Making A Wearable Statement

When Jessica Clark, who serves as Dean of the College of Education and Health Sciences, stepped out at the 125th Anniversary Gala April 22, she was dressed in a custom-made frock created by seniors Clara Lawson and Taylor Shead. The apparel production and merchandising majors were hand-selected by associate professor Carmen Keist, who served as the faculty advisor for the project.

Clark wanted to be a “walking and breathing billboard” for the Family and Consumer Sciences (FCS) department to promote student work.

“It is one thing to talk about what our students are doing on a daily basis in the classroom, but another to actually showcase our students’ work to those outside of the classroom,” she said.

Keist applied for a Student Engagement Award (SEA) grant through the Office of Sponsored Programs to fund the materials (patterns, fabric, etc.) in addition to paying the students an hourly wage to design and construct the dress.

“It's nice for students to get hands-on experience and get paid too,” Keist said.

Clark worked with the director of advancement to solidify a donor (FCS graduate, Kim Mitchell ’82) to cover the cost of a plus-size dress form. “The department only had dress forms that did not represent my body type. This was very important to me and the department to support body inclusivity and for students to work with a variety of body types.” 

Lawson and Shead met with Clark and presented a mood board with different styles and colors. To commemorate the landmark occasion, Clark wanted to show off her Bradley pride in a red dress.

After selecting the pattern, the biggest challenge for the students was scheduling time to work together and coordinating tasks when they worked separately. In addition to busy class schedules, both have internships and jobs.

“Our schedules are very different, so we bounced back and forth on who leads each week,” said Shead, who also interns at David’s Bridal. She and Lawson said they learned a lot during the process, and they were grateful for the guidance Keist provided.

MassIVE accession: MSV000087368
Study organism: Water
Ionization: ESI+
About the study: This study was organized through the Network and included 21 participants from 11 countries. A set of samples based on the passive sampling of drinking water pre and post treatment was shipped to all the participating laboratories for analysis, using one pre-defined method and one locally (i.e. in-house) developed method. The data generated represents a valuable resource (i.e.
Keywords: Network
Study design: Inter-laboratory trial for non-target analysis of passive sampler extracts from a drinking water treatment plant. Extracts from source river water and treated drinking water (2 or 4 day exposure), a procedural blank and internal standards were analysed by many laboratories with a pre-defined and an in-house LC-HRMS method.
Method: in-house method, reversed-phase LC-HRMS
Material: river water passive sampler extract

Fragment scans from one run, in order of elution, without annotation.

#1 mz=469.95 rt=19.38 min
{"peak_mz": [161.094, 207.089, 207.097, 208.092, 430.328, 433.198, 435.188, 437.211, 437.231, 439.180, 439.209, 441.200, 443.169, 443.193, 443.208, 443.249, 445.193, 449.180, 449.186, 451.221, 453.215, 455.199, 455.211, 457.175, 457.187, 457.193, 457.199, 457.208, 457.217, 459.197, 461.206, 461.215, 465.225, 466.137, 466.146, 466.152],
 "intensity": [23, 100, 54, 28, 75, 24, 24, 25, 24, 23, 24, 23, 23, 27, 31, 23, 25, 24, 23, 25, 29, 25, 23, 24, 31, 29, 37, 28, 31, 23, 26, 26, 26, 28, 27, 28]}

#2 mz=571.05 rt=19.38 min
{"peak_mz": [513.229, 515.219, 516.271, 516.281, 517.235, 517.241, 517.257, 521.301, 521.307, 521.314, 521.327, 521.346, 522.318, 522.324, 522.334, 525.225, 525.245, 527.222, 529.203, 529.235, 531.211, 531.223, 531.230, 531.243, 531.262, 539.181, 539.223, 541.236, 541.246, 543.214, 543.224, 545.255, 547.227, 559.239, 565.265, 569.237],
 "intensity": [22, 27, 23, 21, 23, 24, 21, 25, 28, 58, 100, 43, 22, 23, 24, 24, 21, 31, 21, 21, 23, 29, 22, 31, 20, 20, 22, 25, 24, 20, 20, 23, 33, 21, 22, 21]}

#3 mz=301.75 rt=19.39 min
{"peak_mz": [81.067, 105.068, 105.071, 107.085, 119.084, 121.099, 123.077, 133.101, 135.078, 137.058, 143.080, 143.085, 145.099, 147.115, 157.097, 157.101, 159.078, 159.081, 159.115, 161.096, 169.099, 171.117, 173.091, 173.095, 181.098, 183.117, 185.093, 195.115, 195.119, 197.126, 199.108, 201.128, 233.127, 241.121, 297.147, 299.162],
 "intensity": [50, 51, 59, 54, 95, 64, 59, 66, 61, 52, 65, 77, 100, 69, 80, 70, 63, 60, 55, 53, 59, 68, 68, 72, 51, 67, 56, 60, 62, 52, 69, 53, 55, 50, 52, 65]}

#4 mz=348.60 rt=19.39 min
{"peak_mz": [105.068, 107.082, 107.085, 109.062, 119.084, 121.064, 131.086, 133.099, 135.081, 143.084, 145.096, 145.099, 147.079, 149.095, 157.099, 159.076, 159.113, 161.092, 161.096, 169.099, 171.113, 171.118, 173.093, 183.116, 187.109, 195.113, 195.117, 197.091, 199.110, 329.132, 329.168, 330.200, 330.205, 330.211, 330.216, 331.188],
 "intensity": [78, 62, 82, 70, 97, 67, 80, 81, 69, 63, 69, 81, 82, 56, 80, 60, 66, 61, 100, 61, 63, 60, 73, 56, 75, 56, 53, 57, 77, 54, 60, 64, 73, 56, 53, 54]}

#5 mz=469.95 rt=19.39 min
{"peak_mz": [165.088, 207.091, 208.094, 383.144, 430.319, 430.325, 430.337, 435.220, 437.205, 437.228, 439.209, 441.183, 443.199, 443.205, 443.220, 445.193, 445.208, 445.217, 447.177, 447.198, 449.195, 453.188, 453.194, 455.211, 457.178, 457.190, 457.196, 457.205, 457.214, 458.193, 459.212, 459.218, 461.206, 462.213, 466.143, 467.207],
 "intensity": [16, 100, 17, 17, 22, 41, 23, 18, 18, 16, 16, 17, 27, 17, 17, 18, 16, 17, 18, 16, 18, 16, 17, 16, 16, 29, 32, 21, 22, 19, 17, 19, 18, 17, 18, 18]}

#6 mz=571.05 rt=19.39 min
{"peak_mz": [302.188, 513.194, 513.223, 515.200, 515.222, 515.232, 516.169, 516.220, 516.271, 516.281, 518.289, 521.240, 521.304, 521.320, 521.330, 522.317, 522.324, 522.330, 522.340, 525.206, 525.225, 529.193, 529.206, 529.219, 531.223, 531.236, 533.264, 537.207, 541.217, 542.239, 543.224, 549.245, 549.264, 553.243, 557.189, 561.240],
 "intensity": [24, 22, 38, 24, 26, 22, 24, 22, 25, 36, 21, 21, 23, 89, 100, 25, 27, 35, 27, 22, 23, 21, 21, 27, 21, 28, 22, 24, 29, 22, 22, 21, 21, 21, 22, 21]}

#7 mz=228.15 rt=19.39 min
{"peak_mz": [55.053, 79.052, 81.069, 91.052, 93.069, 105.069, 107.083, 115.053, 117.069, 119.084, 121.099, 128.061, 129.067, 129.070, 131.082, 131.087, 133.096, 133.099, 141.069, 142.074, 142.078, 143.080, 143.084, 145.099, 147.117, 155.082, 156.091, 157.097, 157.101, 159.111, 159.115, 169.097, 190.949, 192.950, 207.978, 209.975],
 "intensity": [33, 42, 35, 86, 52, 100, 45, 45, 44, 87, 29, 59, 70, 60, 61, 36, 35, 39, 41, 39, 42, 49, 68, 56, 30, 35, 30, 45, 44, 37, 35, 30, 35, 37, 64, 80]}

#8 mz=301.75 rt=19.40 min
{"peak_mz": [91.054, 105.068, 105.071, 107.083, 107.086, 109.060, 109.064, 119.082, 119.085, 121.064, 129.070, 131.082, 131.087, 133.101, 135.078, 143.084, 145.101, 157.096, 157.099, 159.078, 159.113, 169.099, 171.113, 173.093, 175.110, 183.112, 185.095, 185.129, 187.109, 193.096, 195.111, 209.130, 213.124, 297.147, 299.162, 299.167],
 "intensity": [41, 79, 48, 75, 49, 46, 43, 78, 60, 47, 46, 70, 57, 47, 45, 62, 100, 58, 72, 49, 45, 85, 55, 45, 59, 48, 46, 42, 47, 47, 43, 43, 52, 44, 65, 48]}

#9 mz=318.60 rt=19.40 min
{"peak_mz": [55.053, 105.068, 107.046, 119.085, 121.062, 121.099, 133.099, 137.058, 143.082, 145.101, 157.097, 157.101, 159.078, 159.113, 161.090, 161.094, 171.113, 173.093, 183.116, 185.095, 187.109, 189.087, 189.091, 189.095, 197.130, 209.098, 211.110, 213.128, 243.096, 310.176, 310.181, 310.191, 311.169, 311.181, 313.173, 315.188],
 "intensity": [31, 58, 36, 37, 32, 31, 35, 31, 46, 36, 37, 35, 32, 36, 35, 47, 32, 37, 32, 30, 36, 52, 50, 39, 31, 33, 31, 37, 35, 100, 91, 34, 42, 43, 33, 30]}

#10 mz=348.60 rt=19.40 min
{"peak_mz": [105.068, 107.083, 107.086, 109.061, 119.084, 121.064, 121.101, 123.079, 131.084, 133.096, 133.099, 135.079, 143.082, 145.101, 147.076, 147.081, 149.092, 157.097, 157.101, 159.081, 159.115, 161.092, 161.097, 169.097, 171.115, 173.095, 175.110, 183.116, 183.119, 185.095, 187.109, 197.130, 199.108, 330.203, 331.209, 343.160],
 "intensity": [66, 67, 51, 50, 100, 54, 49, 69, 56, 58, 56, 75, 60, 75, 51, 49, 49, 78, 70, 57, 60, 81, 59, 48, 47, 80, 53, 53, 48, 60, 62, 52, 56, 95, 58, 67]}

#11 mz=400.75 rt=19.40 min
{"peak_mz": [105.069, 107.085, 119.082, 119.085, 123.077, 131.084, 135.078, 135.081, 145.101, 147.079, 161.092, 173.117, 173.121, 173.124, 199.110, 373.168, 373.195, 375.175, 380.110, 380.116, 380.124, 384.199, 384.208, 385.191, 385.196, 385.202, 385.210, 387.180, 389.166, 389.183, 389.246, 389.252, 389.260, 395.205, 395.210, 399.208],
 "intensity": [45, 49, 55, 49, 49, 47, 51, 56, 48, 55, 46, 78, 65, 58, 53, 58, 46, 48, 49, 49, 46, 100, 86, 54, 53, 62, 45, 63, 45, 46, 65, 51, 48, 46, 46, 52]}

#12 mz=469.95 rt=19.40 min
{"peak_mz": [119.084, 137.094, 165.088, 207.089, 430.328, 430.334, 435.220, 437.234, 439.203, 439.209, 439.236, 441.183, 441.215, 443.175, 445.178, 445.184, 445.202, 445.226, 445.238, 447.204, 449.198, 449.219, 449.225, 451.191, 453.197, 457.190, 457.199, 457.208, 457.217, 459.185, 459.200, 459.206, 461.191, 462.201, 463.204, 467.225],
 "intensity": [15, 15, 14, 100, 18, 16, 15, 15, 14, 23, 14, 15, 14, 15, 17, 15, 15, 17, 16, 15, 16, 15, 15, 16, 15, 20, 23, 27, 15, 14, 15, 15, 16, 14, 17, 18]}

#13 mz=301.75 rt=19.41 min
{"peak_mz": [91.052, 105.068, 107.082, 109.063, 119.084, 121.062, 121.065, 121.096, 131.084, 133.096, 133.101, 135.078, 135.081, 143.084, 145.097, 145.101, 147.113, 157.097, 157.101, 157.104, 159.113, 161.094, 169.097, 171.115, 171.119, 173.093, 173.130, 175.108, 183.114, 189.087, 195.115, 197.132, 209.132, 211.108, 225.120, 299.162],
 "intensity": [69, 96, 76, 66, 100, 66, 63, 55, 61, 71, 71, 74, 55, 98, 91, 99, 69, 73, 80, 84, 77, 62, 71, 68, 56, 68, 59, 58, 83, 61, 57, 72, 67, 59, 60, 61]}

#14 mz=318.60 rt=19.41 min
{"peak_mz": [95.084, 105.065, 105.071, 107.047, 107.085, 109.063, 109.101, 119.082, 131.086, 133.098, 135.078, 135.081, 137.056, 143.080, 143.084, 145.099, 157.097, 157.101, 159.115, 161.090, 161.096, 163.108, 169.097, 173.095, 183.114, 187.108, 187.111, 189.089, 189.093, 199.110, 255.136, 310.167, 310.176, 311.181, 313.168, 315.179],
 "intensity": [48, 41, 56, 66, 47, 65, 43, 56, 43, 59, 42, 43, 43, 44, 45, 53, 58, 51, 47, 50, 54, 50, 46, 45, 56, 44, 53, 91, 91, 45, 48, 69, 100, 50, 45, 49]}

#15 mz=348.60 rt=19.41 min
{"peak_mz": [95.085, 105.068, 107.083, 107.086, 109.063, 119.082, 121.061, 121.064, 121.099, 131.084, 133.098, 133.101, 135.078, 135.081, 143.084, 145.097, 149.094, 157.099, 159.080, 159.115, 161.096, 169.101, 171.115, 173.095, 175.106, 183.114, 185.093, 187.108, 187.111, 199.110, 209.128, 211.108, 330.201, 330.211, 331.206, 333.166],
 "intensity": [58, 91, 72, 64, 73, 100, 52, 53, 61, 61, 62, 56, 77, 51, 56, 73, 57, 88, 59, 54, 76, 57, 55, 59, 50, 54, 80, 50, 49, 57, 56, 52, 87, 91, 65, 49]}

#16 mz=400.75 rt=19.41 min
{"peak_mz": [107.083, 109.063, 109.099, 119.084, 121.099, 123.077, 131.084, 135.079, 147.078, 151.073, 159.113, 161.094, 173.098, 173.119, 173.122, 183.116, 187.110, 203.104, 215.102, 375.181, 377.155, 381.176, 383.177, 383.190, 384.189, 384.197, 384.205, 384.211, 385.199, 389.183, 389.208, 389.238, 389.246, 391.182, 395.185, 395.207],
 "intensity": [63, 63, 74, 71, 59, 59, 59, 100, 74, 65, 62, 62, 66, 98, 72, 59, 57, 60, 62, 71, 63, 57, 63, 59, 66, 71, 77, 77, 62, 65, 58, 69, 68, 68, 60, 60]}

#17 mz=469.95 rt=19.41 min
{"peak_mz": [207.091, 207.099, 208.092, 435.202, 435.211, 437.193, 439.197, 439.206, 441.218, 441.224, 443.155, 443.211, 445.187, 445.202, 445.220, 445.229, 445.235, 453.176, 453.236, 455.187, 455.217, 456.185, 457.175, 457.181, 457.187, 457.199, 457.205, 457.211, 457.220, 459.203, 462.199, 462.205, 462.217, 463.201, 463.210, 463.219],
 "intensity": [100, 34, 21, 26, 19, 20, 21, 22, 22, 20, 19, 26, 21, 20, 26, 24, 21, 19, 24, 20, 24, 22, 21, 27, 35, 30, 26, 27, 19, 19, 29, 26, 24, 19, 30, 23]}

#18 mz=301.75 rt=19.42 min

Some challenges turned into great learning opportunities. “We constructed the dress and lined everything twice to ensure it wasn’t see-through, but we had some bulky seams and darts on the inside,” said Lawson, noting that Keist advised them to hide the seams on the inside and line them together for the best comfort and durability.

In other words, they had to take the dress apart and reconstruct it.

But, in the end it was worth it — they had a beautiful garment that was comfortable and ready to wear.

“This was the ultimate experiential learning experience for Clara and Taylor,” said Clark. “I will proudly wear the dress to other internal and external events to represent the college and the FCS department.”

“One great thing about majoring in apparel production and merchandising is that most of the courses have real-world applications and hands-on experience,” added Keist. “Clara and Taylor learned about apparel product development, working with a client, design, sourcing of materials and they saw their hard work come alive on a real person!”

Emily Potts

Plus-sized dress form used during the dress-making process.